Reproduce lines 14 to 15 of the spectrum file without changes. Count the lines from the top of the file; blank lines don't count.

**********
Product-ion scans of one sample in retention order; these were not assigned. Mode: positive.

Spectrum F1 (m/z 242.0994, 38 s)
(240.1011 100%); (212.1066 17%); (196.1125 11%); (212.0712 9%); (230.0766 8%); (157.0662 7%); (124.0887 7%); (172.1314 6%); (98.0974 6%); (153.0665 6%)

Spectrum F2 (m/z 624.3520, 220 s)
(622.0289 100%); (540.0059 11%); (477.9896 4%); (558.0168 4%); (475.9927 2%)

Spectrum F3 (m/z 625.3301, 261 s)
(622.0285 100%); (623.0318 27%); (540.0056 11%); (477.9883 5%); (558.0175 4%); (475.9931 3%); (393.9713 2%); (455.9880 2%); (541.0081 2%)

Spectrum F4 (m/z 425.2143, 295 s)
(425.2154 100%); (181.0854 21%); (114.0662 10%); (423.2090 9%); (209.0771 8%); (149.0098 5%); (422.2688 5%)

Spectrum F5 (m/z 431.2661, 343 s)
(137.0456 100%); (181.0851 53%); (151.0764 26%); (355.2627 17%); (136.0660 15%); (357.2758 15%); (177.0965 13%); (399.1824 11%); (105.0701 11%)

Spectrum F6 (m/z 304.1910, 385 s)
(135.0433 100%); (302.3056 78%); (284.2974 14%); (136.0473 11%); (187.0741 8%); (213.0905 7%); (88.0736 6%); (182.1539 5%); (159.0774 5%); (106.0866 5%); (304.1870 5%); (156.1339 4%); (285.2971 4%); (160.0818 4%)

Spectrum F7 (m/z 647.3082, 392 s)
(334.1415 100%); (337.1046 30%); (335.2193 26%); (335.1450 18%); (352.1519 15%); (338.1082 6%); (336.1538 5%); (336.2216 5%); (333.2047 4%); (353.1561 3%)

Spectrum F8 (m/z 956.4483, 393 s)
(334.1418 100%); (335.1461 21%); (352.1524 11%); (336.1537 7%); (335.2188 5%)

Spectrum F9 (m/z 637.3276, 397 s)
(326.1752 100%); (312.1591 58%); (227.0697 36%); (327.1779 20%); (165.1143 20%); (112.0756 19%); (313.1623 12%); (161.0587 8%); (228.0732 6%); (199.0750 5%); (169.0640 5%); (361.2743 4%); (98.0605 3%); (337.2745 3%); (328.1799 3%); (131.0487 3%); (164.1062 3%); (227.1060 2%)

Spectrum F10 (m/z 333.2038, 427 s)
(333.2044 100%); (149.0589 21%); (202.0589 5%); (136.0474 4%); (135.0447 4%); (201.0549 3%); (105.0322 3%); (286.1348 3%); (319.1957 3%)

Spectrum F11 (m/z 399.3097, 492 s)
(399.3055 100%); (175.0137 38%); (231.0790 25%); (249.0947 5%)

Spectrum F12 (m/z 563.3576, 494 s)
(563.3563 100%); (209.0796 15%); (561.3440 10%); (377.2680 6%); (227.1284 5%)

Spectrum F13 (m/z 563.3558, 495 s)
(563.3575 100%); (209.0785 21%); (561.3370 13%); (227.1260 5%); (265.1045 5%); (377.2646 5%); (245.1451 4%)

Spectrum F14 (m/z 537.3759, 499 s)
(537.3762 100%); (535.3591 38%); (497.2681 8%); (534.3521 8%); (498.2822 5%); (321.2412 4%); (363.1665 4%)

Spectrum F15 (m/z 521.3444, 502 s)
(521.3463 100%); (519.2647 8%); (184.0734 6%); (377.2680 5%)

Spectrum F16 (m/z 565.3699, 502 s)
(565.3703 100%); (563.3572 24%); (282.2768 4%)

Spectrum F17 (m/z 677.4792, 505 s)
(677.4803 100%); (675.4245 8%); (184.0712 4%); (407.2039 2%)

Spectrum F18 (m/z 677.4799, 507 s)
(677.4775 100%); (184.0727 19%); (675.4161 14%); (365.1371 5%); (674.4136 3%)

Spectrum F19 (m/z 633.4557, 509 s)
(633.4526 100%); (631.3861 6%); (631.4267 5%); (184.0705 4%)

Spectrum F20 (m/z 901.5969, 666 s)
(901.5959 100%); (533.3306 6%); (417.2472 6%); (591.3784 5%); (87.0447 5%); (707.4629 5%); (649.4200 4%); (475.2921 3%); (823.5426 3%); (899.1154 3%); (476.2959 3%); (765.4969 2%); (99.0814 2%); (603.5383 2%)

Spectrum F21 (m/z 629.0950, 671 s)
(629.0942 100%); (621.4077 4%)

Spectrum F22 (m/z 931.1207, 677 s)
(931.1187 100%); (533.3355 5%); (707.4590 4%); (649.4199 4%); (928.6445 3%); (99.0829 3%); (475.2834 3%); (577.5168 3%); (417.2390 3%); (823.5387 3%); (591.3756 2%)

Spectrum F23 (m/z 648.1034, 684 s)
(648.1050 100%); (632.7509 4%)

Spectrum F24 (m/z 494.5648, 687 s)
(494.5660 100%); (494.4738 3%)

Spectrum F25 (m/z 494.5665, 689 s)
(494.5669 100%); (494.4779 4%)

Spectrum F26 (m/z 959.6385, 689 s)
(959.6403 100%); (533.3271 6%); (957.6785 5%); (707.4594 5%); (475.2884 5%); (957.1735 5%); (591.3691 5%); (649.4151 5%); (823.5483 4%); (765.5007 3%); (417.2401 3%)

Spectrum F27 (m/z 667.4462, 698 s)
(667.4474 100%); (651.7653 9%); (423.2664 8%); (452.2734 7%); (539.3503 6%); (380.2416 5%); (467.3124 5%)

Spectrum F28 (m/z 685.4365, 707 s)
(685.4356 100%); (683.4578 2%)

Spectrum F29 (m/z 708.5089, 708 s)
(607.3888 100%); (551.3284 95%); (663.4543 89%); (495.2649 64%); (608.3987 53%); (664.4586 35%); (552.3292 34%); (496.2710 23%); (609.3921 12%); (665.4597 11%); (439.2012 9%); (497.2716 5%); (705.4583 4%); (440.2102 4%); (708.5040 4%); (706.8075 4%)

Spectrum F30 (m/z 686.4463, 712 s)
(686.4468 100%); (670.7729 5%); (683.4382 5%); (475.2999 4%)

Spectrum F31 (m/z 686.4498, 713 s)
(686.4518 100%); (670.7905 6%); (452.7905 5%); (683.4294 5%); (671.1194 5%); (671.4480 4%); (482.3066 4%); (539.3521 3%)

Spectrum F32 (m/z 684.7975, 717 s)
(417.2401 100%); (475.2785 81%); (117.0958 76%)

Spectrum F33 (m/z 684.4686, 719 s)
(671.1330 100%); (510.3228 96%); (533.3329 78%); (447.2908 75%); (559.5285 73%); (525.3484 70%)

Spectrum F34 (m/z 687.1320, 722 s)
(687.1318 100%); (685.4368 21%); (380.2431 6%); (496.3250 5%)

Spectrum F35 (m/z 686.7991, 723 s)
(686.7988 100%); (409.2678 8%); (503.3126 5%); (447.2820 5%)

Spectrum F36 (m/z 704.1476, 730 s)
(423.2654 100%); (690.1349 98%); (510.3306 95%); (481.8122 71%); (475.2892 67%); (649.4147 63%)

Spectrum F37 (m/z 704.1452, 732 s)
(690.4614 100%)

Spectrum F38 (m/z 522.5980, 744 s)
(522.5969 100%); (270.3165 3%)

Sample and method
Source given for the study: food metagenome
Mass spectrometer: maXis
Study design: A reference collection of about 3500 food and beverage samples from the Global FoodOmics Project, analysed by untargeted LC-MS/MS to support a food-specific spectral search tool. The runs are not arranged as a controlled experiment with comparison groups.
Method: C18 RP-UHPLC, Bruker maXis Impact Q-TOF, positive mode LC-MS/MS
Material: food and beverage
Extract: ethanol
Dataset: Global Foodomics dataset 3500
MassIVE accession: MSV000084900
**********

Spectrum F7 (m/z 647.3082, 392 s)
(334.1415 100%); (337.1046 30%); (335.2193 26%); (335.1450 18%); (352.1519 15%); (338.1082 6%); (336.1538 5%); (336.2216 5%); (333.2047 4%); (353.1561 3%)